Slave to the Blog: The Can’t Catch a Break Edition

Marcus Noland (PIIE)



All this talk of nuclear brinkmanship is making my head hurt (if allergies weren’t enough) so I thought that today we would step back from the latest on North Korean TELs and address more quotidian issues. Three tales of groups of people who just can’t catch a break.

Let’s start heavy and go light. Or at least lighter.

Religious believers do not fare well in North Korea, and Christians appear to be targeted for particularly vicious abuse. And according to RFA, Chinese authorities recently arrested two South Korean pastors who serve the North Korean refugee population in the border region. Refugee testimony collected by the Database Center for North Korean Human Rights suggests that as few as 23 percent of arrested Christians survive detention—18 percent are affirmatively reported to have been killed at the hands of the state, with the fate of the remainder unknown.

Well, at least no one’s gotten killed thus far in the ongoing travails of Egyptian cell phone company, Orascom Telecom. Nevertheless, the tale is not pretty. First the North Korean government sets up a competing cell phone service. Then, when the firm wants to repatriate profits, the North Korean government insists on applying the black market exchange rate that one could find in a back alley market in Hyesan, effectively wiping out the gain, materially damaging the firm’s accounts and forcing a refiling of documents with the Egyptian Security and Exchange Commission. Then it is revealed that former CEO Naguib Sawiris and other officials are US citizens and hence could be in legal jeopardy with regards to sanctions evasion. Now, just to add insult to material injury, according to reporting by Dagyum Ji at NK News, the North Korean government is further tilting the playing field against Orascom, not allowing it to provide certain services that the state-owned rival is permitted to offer. It’s enough to make a Sphinx cry.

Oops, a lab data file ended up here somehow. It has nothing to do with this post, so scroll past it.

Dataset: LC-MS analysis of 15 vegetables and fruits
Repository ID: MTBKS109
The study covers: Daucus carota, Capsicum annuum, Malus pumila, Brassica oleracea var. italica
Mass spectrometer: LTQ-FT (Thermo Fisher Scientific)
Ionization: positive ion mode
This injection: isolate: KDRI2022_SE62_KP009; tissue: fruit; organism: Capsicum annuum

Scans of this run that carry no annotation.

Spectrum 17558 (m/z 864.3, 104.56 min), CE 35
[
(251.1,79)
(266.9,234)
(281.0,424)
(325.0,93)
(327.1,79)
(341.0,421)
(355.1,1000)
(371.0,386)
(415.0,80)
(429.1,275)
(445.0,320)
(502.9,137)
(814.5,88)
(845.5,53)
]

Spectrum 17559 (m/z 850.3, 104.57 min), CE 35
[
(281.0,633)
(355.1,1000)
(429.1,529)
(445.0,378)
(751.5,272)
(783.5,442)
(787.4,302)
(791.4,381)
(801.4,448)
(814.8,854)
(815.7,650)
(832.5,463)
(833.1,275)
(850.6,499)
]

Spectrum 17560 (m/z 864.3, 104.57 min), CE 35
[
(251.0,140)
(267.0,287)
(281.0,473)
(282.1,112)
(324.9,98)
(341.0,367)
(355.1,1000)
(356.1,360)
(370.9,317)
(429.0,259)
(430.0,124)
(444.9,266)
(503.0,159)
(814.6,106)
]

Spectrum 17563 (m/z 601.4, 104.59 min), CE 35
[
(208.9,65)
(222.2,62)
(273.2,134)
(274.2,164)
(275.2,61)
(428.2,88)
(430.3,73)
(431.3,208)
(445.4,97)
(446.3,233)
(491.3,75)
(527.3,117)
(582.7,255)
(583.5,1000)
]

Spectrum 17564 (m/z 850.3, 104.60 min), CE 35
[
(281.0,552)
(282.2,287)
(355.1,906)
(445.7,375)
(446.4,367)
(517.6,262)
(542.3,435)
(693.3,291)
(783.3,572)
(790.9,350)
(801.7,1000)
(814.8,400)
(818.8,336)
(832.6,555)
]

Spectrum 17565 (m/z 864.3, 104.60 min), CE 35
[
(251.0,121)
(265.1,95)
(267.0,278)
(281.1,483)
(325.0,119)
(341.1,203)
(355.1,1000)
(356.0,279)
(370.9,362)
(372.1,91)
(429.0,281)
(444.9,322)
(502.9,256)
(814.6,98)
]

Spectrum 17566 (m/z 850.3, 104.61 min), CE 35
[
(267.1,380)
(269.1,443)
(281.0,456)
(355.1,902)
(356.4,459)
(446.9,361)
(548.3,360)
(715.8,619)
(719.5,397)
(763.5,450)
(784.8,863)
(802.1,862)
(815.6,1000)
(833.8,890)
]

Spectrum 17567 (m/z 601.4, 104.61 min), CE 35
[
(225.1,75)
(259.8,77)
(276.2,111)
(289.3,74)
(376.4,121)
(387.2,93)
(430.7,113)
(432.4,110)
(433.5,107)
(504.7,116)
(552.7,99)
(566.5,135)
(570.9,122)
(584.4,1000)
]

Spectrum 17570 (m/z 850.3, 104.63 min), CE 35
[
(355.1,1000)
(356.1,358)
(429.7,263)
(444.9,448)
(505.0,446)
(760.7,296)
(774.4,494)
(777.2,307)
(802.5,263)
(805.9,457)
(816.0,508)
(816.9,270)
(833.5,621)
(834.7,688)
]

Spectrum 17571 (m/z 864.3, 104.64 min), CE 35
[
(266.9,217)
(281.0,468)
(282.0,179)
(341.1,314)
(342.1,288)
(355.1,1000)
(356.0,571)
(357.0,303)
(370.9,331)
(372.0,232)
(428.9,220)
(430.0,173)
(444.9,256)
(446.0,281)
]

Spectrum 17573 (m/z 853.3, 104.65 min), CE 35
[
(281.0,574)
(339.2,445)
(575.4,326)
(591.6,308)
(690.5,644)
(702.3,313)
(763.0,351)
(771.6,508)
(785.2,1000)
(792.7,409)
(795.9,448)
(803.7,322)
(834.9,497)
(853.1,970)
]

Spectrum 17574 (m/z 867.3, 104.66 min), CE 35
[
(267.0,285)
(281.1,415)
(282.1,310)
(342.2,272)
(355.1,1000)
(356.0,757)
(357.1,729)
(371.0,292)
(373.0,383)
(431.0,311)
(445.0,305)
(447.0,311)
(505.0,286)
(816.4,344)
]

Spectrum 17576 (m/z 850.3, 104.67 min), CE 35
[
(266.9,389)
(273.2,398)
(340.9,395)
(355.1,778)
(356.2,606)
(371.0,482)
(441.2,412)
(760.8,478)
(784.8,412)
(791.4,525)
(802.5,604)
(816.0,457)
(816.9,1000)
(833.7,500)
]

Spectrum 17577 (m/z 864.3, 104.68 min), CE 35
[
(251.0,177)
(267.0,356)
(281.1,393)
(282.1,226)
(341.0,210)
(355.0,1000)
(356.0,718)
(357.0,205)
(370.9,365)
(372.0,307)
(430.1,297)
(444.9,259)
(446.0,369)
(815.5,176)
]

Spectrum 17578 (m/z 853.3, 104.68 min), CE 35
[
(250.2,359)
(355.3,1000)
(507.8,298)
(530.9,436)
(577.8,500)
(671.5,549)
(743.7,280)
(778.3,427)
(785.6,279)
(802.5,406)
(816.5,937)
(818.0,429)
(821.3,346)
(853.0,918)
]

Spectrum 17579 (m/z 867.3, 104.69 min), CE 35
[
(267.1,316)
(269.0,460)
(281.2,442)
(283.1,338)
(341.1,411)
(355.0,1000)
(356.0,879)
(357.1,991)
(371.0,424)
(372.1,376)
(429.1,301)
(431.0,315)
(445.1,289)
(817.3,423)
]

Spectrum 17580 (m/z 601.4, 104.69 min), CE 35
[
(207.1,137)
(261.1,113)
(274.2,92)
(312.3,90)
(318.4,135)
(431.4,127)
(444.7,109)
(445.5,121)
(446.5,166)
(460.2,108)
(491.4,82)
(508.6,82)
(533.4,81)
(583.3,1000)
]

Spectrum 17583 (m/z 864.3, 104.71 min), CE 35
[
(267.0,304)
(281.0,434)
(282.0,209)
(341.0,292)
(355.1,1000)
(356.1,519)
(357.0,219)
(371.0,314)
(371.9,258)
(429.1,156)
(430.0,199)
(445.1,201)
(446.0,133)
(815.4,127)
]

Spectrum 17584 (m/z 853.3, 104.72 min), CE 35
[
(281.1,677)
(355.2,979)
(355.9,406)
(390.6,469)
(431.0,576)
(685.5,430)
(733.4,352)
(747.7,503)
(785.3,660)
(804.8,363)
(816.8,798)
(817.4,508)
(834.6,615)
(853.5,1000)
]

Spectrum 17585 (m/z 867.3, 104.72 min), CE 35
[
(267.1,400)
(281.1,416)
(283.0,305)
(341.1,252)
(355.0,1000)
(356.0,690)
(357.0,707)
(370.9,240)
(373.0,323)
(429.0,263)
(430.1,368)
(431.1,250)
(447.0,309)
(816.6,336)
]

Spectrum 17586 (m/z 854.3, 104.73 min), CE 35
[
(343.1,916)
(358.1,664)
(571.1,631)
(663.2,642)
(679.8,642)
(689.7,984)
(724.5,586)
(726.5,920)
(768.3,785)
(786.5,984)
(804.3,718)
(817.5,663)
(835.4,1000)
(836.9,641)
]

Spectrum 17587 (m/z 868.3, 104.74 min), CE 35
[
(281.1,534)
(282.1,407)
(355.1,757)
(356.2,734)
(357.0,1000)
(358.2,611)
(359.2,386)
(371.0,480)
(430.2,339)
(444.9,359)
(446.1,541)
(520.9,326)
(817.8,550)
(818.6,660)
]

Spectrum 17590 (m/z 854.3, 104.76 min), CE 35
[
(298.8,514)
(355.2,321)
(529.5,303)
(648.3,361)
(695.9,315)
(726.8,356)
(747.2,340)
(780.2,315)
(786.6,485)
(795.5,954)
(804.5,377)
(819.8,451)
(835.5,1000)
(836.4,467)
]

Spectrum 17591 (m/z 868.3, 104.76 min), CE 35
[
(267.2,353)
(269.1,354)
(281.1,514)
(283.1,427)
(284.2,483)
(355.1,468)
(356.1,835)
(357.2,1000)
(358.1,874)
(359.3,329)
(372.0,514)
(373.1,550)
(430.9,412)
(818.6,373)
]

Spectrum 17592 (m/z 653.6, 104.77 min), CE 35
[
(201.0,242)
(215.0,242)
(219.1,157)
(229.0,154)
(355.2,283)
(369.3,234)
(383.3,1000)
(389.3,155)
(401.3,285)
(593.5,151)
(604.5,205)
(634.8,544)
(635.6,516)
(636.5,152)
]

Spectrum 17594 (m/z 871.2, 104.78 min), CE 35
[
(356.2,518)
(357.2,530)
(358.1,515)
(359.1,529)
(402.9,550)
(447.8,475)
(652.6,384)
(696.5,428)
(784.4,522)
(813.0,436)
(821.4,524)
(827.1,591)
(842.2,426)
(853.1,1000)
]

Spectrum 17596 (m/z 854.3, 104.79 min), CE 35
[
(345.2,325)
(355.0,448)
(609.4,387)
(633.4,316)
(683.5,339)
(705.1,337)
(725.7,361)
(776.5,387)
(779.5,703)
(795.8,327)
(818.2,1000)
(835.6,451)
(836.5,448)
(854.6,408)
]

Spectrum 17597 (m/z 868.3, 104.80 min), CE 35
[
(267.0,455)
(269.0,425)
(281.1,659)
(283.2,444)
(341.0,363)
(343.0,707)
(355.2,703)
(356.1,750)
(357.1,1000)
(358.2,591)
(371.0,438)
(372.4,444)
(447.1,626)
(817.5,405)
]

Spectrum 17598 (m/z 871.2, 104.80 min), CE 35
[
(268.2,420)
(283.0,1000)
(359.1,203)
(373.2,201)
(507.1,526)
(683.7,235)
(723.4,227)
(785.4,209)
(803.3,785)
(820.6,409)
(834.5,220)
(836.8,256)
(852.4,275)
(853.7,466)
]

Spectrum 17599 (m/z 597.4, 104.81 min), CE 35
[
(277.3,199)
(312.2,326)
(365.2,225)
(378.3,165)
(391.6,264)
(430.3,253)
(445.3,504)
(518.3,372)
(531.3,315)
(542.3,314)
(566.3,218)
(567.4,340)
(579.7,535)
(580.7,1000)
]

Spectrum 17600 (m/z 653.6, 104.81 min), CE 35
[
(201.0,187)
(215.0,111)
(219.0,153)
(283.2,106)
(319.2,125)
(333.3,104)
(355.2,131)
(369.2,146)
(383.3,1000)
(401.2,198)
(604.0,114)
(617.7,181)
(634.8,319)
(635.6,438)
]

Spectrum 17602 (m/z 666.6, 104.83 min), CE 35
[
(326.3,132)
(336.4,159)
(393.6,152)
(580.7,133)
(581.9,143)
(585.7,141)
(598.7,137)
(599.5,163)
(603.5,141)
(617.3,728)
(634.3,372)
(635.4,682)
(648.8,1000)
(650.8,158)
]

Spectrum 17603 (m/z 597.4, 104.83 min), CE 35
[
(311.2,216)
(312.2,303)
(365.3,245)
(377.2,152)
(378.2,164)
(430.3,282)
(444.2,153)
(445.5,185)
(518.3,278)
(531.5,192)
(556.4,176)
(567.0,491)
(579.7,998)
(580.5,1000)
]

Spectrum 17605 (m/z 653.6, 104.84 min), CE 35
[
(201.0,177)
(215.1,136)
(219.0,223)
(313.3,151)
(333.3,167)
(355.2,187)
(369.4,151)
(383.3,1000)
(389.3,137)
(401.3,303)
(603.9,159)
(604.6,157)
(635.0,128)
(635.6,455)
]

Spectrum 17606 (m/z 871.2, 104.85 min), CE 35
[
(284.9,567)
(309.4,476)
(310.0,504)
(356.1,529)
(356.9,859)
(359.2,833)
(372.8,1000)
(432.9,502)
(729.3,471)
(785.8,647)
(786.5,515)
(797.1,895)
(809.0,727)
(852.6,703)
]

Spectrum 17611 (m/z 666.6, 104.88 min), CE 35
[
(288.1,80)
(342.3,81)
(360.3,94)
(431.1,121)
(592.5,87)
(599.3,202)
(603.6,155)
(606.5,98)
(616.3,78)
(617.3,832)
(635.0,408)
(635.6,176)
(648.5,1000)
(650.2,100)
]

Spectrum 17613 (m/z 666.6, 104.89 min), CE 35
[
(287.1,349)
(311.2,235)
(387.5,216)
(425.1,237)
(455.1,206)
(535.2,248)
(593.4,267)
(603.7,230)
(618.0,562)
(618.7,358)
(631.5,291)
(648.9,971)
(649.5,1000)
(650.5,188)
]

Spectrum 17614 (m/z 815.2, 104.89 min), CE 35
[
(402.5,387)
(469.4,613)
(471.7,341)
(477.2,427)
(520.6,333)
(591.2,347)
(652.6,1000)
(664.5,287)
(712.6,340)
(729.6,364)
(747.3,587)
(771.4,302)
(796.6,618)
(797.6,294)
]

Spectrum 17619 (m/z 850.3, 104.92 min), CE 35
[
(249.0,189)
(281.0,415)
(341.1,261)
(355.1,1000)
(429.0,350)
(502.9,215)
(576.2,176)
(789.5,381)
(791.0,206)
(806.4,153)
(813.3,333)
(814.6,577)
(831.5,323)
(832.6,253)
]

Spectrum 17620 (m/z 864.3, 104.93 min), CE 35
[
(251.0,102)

North Korean refugees mismanaging money and ending up in dire straits is a staple theme of the refugee literature. But Jonathan Cheng, Min Sun Lee and Clément Bürge have a really heartbreaking piece in the Wall Street Journal on how financially illiterate North Korean refugees are targeted for scams. The South Korean government has responded by increasing financial education at the Hanawon refugee processing center and moved away from the model of providing graduates large lump sum stipends. And younger North Koreans, who grew up with markets, seem better capable of navigating South Korean capitalism. But one scam Cheng, Lee, and Bürge document bilked 230 refugees out of roughly $14 million. About 165 of the victims lost everything and three committed suicide. And the worst part: the scam was perpetrated by another refugee.

But it’s not just the Benjamins: the ever-fascinating Daily NK has a piece on how North Korean refugees are being excluded from South Korean matchmaking services. At least Naguib Sawiris can keep his Tinder account.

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